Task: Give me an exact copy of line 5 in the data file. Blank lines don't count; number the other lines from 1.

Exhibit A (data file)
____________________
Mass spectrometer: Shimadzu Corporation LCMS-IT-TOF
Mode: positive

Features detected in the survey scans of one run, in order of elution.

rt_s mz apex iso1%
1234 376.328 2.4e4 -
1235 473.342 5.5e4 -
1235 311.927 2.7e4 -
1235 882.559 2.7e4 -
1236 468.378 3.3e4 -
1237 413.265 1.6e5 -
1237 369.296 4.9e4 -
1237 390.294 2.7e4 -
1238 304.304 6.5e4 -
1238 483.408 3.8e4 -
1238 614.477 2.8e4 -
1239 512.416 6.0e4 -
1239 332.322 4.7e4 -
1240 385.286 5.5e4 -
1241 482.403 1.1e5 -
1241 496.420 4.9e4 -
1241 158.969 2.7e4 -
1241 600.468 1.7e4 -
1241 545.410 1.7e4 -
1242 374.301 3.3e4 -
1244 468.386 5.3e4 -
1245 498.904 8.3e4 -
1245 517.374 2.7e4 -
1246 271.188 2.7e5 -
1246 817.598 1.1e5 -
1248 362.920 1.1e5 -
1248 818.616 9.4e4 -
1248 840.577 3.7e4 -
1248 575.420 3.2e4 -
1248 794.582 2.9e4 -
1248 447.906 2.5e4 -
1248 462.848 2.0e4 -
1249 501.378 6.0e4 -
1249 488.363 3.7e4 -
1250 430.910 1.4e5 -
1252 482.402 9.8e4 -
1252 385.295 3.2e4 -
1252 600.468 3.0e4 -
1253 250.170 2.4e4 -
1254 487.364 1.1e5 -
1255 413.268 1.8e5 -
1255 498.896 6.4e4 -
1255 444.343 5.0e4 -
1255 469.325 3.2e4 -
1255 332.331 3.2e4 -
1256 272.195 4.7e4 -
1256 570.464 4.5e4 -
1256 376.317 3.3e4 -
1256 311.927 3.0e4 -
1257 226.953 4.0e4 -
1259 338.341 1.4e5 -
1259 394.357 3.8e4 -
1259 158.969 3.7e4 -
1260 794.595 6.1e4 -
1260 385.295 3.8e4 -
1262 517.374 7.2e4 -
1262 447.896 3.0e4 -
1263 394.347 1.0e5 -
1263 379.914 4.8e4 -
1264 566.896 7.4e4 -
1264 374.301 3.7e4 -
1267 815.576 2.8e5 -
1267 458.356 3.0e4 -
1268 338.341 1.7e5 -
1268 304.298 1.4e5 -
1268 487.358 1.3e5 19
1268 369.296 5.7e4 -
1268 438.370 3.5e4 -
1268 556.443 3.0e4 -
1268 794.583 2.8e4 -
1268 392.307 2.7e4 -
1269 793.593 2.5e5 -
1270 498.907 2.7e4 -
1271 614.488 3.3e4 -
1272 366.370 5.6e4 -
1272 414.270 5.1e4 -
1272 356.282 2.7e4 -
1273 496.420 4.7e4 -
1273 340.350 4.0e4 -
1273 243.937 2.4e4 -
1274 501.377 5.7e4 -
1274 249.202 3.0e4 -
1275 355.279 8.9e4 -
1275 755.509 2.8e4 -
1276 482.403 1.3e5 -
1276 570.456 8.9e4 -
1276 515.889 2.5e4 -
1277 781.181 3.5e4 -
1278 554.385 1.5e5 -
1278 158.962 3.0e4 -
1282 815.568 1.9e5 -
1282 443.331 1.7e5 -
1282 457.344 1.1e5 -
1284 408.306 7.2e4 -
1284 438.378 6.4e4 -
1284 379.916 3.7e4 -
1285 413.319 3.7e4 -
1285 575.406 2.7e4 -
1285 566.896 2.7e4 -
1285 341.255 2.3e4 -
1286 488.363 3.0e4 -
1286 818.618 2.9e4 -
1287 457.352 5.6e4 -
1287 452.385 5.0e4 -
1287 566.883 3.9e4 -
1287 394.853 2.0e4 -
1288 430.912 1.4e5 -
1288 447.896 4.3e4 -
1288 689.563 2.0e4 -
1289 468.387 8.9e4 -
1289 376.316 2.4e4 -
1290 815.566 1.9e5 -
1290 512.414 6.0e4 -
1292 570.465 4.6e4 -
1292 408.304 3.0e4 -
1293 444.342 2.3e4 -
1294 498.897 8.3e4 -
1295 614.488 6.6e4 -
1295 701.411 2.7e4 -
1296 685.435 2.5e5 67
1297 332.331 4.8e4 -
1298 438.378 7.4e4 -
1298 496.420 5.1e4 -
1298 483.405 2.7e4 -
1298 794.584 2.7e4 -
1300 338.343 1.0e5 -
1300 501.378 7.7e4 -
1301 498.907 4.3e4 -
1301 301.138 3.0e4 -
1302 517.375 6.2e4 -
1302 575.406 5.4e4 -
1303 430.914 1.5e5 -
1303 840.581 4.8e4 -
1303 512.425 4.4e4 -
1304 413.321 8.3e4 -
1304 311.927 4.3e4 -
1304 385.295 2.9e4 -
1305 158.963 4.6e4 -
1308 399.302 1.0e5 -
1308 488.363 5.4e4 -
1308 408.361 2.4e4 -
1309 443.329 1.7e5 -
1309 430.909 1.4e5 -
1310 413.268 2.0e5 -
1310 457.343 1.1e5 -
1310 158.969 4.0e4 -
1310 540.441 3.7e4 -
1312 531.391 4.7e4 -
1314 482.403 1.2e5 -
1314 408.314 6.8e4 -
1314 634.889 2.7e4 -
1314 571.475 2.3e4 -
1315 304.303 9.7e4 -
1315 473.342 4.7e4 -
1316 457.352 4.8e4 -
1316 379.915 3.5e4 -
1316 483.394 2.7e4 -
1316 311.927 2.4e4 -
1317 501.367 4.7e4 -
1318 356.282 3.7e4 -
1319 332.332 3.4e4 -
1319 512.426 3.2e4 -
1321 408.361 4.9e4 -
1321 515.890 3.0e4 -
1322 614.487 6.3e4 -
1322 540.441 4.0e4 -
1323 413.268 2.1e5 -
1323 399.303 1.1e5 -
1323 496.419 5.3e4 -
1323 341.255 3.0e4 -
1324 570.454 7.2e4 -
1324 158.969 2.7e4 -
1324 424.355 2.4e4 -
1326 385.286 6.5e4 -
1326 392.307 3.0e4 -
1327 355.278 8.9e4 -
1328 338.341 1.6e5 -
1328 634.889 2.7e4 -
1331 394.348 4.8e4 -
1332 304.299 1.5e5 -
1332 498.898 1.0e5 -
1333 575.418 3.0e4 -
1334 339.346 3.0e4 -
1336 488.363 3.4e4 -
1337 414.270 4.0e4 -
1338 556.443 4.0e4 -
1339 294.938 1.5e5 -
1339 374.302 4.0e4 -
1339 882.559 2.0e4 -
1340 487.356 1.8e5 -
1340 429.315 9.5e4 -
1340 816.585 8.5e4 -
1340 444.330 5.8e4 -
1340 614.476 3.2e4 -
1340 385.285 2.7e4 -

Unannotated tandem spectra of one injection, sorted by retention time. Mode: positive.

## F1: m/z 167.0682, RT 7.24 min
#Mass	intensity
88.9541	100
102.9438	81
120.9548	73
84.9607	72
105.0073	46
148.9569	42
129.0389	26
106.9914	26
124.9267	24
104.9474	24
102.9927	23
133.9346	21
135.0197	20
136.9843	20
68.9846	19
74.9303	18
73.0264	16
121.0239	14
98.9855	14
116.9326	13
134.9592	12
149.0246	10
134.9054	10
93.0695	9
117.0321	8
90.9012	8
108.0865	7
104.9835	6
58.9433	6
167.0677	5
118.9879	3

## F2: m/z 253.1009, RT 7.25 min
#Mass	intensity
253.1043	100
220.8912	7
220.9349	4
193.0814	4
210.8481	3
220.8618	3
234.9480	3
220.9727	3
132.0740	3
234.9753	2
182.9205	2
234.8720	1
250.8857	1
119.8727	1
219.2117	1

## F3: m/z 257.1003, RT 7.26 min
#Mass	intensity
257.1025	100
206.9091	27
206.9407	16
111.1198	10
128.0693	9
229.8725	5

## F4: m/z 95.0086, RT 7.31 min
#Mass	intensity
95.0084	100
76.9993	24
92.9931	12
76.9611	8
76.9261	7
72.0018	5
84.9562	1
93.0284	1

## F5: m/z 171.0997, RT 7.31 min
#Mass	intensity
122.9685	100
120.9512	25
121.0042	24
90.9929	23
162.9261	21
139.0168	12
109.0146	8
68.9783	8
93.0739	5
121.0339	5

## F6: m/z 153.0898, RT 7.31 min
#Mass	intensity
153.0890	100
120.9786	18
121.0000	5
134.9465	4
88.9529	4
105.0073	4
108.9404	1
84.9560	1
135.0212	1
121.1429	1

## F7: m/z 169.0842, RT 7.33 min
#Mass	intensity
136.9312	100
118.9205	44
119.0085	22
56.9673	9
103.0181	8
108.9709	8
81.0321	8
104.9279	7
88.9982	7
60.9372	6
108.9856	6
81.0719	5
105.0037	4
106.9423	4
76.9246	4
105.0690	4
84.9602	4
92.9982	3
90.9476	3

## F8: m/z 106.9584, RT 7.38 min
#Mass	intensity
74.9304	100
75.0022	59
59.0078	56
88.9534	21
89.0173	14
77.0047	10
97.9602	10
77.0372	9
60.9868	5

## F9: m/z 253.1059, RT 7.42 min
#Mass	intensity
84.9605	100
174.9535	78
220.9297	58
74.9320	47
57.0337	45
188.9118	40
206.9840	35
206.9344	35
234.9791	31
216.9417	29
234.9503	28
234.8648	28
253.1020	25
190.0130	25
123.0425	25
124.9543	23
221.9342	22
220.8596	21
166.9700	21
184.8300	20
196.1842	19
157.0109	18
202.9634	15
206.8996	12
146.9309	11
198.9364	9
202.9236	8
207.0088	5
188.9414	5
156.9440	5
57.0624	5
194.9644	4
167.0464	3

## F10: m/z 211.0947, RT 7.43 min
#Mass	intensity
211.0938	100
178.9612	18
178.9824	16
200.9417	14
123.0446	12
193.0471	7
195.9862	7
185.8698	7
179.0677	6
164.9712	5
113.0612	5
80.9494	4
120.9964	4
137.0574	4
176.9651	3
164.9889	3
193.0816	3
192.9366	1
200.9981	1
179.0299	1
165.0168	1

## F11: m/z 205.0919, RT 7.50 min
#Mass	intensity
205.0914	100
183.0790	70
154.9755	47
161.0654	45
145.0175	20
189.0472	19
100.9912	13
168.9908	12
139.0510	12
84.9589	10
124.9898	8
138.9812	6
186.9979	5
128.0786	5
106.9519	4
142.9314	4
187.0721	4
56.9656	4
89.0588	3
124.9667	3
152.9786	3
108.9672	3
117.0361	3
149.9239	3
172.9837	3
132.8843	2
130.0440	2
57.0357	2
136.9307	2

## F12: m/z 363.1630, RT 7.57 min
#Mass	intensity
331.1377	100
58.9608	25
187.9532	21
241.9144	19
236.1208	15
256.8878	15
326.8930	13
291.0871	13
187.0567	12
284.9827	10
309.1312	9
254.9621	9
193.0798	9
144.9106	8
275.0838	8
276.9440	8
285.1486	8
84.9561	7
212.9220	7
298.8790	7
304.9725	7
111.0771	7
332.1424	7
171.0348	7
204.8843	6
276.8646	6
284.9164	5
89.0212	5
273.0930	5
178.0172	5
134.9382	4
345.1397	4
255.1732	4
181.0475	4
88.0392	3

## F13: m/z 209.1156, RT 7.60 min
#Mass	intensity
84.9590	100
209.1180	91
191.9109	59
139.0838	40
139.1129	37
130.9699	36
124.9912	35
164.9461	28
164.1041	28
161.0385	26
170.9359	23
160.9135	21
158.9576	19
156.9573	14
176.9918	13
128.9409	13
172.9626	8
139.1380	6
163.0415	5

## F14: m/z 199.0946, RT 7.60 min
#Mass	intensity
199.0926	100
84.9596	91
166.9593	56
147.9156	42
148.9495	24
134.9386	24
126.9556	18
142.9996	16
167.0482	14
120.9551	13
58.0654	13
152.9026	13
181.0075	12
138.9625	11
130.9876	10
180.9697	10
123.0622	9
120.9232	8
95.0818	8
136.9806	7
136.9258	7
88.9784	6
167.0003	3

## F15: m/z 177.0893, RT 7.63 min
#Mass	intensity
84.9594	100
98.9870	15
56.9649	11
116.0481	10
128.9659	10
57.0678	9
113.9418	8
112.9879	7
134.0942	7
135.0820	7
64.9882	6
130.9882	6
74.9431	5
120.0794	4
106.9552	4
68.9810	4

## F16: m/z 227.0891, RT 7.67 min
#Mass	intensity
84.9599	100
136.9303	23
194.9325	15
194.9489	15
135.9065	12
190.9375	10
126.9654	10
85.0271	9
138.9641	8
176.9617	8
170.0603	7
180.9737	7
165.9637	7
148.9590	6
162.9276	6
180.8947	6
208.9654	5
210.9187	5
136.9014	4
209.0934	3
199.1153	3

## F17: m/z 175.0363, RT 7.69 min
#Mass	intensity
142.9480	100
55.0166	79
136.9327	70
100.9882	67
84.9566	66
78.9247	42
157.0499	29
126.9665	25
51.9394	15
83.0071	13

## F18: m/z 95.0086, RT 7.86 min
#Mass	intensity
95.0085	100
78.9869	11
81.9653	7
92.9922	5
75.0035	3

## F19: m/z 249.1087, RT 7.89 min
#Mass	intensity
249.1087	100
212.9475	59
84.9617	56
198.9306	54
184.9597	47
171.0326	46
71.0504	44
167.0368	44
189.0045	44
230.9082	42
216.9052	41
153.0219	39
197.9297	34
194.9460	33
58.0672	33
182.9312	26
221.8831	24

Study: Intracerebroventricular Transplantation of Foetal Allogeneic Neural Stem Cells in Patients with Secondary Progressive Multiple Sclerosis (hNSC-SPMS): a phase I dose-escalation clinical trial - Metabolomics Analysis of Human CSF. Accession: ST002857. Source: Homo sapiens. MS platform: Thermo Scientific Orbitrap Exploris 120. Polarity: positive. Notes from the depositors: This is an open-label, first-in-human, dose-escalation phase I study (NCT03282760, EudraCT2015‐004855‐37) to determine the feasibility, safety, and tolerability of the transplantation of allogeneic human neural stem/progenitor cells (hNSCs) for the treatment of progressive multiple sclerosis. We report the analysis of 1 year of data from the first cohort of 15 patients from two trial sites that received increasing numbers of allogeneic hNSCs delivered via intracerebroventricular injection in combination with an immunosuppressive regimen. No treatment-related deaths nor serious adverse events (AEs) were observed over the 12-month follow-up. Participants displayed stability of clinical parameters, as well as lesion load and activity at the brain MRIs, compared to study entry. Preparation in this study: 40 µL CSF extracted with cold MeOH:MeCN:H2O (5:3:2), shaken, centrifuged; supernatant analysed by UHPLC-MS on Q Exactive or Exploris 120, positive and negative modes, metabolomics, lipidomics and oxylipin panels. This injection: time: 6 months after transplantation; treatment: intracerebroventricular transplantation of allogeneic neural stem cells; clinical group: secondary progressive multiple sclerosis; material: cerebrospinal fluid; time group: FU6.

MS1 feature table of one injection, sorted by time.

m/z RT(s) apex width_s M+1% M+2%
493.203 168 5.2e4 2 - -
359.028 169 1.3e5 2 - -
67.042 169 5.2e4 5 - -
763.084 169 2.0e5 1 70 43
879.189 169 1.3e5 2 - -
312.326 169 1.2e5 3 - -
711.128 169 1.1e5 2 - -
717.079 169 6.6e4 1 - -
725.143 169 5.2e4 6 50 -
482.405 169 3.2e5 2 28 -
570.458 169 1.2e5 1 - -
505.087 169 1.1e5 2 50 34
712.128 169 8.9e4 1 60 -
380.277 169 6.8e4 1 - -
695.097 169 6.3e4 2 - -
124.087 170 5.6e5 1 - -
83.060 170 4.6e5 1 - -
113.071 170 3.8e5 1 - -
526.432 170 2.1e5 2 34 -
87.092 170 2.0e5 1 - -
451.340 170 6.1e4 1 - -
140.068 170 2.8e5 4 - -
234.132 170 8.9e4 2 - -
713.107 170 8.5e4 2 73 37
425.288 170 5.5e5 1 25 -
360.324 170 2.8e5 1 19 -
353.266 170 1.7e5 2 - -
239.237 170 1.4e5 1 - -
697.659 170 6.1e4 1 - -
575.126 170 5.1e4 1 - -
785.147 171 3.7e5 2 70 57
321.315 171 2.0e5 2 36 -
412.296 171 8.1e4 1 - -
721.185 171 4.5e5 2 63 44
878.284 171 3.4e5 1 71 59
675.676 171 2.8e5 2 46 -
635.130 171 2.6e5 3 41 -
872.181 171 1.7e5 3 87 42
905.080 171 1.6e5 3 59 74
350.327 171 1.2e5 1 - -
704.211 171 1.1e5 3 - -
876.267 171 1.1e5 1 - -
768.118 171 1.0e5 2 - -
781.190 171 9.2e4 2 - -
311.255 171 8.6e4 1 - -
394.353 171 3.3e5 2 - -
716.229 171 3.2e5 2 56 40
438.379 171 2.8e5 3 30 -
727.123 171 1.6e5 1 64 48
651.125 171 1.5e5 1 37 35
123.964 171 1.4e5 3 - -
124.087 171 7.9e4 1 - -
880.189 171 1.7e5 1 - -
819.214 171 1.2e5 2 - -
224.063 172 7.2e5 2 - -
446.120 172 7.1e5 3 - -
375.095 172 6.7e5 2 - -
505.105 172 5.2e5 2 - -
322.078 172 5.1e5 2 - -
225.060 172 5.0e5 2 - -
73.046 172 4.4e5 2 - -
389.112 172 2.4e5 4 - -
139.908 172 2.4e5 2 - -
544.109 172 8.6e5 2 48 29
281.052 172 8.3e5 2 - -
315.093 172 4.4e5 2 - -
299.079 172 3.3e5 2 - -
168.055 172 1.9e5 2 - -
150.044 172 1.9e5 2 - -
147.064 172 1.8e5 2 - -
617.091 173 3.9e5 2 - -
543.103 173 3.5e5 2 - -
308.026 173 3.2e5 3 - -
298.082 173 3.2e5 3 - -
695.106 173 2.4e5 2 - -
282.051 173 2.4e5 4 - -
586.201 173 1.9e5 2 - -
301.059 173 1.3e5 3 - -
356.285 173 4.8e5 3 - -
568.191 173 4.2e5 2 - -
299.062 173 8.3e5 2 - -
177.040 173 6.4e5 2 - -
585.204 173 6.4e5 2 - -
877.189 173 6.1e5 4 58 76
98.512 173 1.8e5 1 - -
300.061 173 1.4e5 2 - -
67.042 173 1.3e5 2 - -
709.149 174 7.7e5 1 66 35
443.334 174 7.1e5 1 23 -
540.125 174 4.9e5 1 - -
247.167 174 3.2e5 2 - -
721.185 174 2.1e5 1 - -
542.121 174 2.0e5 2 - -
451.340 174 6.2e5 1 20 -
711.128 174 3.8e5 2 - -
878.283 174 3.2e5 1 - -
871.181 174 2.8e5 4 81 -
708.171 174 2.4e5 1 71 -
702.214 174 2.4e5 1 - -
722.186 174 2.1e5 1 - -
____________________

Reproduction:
1234 376.328 2.4e4 -